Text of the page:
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REGULATION | Cesar Tordesillas, Japan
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Kansai Electric submits safety upgrade plans

Kansai Electric Power sought government approval to restart two nuclear reactors while key upgrades to prevent nuclear crisis will take three years.

 

The Japanese utility submitted its safety plans for two reactors at the Ohi plant in Fukui prefecture, and the government's final decision on whether to restart the reactors is reportedly expected later this week.

"We'll aim to achieve the world's top-class safety at our plants," said Kansai Electric President Makoto Yagi as he handed the safety improvement roadmap to Economy and Industry Minister Yukio Edano.

However, more than one third of the necessary upgrades on the list are still incomplete.

Filtered vents that could substantially reduce radiation leaks in case of an accident threatening an explosion, a radiation-free crisis management building, and fences to block debris washed up by a tsunami won't be ready until 2015. This means the plant, as well as plant workers and residents, won't be fully protected from radiation leaks if a Fukushima-level accident occurs while the measures are being taken.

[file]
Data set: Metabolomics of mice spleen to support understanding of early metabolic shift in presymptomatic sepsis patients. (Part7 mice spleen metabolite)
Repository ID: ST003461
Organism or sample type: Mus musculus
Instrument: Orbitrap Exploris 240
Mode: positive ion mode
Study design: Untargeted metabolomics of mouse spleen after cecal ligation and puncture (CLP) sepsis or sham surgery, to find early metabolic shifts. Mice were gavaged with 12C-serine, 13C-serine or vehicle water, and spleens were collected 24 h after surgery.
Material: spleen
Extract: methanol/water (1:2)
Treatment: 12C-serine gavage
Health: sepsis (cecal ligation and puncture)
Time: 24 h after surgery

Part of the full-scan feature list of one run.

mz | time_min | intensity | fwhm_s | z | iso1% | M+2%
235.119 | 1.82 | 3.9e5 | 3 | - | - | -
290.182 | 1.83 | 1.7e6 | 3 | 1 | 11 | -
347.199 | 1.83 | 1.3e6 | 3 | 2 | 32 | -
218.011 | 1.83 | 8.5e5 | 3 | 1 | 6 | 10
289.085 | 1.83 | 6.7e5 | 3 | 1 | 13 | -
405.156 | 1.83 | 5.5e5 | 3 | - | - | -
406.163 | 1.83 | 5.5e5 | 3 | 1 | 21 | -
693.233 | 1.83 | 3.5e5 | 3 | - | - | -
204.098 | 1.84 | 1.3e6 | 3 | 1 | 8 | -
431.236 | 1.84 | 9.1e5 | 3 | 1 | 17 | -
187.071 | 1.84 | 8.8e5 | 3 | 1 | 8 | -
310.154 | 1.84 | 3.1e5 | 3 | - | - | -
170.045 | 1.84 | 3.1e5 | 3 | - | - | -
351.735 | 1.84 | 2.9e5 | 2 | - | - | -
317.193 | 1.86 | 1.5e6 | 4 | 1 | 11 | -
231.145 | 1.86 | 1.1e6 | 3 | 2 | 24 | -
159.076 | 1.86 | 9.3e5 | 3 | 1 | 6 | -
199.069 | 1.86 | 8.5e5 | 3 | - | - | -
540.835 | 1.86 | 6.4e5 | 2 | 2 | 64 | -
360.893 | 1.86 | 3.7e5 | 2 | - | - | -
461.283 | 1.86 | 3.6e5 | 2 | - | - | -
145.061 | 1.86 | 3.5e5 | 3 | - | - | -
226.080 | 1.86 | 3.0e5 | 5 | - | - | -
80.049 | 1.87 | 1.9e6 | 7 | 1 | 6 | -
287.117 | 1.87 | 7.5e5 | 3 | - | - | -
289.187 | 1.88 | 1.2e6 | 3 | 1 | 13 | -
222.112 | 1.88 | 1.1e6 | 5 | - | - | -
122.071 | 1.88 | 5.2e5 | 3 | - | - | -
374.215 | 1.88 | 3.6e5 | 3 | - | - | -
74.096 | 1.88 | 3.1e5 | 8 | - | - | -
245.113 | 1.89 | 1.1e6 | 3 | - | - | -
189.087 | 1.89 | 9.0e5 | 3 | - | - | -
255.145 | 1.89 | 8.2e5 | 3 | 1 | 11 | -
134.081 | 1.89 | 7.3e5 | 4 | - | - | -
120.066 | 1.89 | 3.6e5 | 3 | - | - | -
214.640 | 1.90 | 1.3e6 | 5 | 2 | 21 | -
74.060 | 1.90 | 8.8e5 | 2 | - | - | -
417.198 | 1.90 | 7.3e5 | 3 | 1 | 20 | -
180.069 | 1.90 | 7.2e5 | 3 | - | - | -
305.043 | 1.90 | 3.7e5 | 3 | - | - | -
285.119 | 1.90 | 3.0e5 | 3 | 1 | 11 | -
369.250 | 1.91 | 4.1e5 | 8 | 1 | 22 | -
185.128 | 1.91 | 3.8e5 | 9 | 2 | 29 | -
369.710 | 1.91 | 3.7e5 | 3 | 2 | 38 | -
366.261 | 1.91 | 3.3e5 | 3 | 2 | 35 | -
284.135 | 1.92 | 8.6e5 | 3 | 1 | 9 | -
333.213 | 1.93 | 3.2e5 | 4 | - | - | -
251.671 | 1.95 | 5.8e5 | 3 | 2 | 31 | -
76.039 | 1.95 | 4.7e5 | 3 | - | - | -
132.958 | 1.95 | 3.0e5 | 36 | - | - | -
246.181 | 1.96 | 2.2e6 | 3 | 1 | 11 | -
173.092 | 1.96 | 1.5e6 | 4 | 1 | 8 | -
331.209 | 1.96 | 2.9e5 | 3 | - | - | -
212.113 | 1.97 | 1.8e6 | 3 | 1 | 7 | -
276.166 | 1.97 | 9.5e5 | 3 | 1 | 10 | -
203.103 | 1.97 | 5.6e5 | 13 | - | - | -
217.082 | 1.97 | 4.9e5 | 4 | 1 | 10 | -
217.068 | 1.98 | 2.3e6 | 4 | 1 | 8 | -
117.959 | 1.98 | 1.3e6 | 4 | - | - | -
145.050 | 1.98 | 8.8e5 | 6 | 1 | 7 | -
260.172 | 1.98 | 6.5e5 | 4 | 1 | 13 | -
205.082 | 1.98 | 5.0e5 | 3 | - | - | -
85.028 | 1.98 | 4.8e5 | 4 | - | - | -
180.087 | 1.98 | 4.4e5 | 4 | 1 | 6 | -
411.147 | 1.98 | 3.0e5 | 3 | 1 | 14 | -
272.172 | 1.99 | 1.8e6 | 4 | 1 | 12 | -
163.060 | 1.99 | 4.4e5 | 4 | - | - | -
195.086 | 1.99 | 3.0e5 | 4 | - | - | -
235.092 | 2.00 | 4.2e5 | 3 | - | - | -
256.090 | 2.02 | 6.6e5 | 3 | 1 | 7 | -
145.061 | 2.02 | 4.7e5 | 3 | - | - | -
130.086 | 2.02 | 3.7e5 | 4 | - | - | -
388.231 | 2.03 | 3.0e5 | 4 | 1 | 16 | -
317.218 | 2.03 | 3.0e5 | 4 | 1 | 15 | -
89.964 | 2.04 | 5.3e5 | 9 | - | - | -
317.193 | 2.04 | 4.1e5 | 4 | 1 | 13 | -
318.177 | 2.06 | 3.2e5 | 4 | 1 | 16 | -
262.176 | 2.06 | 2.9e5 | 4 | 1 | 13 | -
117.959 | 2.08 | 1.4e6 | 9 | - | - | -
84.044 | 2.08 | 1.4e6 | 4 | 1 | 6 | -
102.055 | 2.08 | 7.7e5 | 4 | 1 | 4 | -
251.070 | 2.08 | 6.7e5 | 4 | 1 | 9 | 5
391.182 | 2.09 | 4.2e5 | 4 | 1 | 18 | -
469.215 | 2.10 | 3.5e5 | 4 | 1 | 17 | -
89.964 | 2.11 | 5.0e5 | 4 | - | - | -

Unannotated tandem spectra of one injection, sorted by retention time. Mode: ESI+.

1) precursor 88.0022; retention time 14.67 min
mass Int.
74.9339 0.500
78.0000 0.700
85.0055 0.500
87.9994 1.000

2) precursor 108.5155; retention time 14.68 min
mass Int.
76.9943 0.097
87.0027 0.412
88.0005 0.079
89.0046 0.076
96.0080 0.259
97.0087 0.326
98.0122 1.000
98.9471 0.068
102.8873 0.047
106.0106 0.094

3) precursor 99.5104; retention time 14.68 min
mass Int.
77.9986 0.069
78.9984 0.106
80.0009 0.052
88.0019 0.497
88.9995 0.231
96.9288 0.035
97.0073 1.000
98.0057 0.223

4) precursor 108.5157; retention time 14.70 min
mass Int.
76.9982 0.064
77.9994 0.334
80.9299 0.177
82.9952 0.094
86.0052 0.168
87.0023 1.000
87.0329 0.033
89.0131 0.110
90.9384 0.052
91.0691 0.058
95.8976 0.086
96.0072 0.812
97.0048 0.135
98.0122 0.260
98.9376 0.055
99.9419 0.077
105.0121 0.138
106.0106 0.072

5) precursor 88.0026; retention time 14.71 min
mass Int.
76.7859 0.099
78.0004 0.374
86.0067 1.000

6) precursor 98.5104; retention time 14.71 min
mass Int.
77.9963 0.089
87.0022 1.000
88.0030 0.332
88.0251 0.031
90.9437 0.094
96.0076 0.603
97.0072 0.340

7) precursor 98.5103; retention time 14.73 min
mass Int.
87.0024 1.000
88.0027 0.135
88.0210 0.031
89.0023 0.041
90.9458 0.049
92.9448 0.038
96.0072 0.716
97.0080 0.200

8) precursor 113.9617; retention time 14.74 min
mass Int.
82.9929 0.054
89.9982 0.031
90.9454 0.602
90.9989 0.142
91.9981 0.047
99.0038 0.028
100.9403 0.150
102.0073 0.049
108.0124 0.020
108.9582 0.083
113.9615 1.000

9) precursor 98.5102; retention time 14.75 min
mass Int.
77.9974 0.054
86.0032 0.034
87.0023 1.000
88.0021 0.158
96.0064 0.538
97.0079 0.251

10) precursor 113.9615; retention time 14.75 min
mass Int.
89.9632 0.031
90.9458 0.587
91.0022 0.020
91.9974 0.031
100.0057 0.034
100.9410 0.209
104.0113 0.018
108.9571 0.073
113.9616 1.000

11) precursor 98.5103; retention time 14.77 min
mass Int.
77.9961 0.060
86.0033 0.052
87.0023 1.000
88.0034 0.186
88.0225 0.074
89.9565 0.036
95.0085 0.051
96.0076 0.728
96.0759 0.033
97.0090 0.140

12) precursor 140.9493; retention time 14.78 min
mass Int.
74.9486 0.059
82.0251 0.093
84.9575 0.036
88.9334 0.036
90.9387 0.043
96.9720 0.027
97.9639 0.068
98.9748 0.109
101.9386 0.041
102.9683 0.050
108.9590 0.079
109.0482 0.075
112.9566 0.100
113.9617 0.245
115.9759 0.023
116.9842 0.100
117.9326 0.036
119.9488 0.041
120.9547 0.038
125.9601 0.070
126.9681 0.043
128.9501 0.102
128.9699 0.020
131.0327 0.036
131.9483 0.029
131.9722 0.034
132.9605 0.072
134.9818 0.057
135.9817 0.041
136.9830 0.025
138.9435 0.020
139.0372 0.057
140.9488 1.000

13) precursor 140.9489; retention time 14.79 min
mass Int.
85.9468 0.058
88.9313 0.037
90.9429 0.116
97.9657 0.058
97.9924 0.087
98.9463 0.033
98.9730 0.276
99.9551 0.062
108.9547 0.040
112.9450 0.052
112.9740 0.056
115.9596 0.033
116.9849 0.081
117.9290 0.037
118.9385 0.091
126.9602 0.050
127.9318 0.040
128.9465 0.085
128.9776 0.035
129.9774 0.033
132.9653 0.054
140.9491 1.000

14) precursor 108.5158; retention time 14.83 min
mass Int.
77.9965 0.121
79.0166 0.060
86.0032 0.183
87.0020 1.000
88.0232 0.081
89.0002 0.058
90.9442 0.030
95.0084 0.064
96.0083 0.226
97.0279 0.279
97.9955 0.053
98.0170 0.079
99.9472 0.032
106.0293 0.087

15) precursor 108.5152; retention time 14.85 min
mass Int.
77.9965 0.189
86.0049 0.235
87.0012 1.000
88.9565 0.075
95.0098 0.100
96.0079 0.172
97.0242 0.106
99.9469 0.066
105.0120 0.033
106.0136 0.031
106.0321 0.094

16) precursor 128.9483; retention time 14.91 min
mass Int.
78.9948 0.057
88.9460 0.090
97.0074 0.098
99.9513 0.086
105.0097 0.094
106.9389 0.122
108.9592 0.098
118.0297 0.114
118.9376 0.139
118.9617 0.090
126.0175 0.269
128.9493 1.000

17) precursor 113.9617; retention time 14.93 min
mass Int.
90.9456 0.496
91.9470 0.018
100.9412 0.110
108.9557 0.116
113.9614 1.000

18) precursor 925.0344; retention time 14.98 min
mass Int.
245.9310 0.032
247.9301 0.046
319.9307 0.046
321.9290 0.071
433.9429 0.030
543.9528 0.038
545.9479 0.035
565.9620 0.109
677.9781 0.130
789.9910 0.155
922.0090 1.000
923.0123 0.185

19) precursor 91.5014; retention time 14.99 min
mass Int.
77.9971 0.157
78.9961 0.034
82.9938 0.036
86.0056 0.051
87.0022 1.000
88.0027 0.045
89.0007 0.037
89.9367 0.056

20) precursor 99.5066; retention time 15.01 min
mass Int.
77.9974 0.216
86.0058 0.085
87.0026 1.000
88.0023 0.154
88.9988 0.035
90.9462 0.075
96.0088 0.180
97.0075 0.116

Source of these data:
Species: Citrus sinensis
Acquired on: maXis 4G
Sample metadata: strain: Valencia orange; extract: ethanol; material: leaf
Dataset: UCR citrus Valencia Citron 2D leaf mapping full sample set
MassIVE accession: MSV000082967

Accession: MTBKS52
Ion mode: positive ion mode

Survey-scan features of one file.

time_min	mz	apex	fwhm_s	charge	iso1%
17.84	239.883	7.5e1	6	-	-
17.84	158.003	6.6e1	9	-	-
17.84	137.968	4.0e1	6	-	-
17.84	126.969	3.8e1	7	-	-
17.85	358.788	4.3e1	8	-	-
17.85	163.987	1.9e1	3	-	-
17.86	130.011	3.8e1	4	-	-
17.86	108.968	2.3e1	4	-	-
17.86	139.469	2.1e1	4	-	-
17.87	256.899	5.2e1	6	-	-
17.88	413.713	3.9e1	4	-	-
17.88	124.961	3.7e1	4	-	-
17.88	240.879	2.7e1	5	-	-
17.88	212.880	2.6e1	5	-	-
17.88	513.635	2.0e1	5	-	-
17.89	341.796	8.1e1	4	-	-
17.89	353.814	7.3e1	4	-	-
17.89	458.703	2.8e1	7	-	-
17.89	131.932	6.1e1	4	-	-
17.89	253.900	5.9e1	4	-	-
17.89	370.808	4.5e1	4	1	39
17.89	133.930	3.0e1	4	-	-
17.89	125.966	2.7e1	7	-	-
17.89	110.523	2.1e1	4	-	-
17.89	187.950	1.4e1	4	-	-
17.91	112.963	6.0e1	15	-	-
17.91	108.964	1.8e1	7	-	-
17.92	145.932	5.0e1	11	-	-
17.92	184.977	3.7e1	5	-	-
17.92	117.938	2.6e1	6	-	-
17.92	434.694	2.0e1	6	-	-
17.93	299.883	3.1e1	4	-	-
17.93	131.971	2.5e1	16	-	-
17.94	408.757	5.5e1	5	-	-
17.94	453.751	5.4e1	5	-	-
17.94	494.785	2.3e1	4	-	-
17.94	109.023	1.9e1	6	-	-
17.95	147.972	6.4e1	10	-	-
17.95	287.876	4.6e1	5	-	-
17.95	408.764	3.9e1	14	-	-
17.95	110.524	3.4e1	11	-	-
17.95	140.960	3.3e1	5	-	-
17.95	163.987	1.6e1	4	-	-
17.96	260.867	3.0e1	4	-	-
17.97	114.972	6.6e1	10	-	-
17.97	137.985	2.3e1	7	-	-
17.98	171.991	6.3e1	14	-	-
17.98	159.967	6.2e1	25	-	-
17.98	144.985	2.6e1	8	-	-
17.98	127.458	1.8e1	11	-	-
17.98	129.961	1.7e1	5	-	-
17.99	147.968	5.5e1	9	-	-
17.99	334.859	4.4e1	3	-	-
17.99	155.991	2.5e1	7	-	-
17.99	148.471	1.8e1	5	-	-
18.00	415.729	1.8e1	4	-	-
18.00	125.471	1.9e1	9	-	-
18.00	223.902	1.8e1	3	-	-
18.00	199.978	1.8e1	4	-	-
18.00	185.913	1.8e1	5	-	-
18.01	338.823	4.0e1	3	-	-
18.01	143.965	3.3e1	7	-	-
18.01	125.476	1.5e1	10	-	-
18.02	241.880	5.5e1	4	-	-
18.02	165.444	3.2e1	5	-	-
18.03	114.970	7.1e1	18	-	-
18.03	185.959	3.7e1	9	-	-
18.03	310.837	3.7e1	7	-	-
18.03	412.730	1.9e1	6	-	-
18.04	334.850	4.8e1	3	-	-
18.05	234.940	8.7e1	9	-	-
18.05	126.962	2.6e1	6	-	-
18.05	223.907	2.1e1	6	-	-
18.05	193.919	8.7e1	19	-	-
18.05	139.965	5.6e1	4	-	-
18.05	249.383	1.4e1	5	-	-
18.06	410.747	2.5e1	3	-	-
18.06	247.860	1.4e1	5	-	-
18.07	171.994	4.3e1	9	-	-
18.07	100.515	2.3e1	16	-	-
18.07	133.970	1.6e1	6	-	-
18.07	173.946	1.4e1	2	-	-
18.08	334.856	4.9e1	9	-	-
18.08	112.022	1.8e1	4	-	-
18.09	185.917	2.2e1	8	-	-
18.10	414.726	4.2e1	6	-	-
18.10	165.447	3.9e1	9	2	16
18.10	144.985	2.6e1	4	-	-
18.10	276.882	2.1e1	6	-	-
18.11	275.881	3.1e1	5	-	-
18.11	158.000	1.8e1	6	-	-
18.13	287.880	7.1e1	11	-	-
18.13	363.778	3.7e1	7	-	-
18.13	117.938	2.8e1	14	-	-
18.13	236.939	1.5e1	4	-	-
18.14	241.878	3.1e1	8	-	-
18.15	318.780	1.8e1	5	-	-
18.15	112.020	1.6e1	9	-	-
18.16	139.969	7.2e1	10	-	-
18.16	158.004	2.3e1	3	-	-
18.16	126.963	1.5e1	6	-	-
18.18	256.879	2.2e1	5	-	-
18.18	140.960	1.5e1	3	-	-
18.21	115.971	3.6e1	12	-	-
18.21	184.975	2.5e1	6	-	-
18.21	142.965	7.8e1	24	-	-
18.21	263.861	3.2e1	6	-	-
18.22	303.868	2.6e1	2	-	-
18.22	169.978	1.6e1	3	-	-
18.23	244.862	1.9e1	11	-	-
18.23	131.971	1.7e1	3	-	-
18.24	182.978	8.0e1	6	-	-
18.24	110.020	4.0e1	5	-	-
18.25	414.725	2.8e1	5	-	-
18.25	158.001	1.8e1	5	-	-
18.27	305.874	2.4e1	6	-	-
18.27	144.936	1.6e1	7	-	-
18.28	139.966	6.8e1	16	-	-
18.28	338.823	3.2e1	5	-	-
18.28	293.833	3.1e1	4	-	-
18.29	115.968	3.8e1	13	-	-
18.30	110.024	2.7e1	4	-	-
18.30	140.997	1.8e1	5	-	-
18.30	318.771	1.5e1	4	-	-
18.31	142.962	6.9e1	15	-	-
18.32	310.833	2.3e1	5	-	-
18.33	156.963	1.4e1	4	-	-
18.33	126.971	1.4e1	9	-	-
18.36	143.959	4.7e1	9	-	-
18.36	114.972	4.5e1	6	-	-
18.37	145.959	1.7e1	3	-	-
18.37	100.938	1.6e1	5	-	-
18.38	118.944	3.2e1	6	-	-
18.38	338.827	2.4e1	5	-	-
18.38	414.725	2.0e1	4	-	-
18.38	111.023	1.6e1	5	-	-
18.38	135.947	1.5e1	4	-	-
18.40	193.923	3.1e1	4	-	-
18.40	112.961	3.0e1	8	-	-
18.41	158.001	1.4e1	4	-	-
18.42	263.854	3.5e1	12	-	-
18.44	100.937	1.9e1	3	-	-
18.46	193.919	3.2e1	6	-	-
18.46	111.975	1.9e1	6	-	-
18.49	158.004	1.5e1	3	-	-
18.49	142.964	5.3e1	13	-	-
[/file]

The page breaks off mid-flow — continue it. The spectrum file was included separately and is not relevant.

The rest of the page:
The startup guidelines are based on recommendations adopted last month by the Nuclear and Industrial Safety Agency. The most crucial measures to secure cooling functions and prevent meltdowns as in Fukushima were incorporated in the government's guidelines, but the rest were not.

Some experts said a resumption without these key protections would leave the plant vulnerable.

Tadahiro Katsuta, a Meiji University associate professor who was on a government panel that produced nuclear safety recommendations, said the upgrades completed are "mostly quick-fix measures," and that more important ones, such as a crisis management center, have been put off.

"The operators are expected to take initiative to improve safety and reliability, and never dwell on the safety myth," Edano told Yagi, urging the utility to expedite the process.

Ohi town mayor Shinobu Tokioka called the roadmap a "step forward," but urged the central government and nuclear regulators to carefully review the reactors' safety.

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